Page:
As Lebanon continues to struggle under the weight of a myriad environmental crises, which include but are not limited to desertification, deforestation, and waste mismanagement; water scarcity and rising levels of toxins in sources of irrigation are now surfacing as a major cause of concern especially in Lake Qaraoun and the Litani River –two of the country’s major arteries.
Lake Qaraoun –one of Lebanon’s biggest man-made water bodies formed by a dam on the Litani River in the Western Bekaa– was created in 1959 as part of an effort to provide water and hydroelectricity to nearby populations. The 12 square km sized lake was designed with a capacity to store 220 million cubic meters of water, and has become the irrigation source of 30 percent of the country’s lands. But levels are dropping and pollution is threatening what precious water remains.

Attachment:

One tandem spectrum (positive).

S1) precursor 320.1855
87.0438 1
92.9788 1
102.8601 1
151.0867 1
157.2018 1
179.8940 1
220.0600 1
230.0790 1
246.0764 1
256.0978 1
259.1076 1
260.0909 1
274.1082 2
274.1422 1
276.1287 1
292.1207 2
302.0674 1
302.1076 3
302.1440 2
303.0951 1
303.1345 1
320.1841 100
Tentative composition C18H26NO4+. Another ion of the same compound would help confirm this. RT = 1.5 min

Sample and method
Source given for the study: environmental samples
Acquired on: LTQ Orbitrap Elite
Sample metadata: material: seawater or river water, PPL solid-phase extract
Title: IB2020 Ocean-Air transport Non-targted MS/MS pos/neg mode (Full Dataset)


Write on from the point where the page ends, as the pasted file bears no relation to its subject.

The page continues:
Pollution levels in the lake are increasing environmental woes and dead fish can now be seen floating on its surface and littering its shores. The root cause of the problem, which begins with lack of awareness and ends in infrastructure, must be addressed.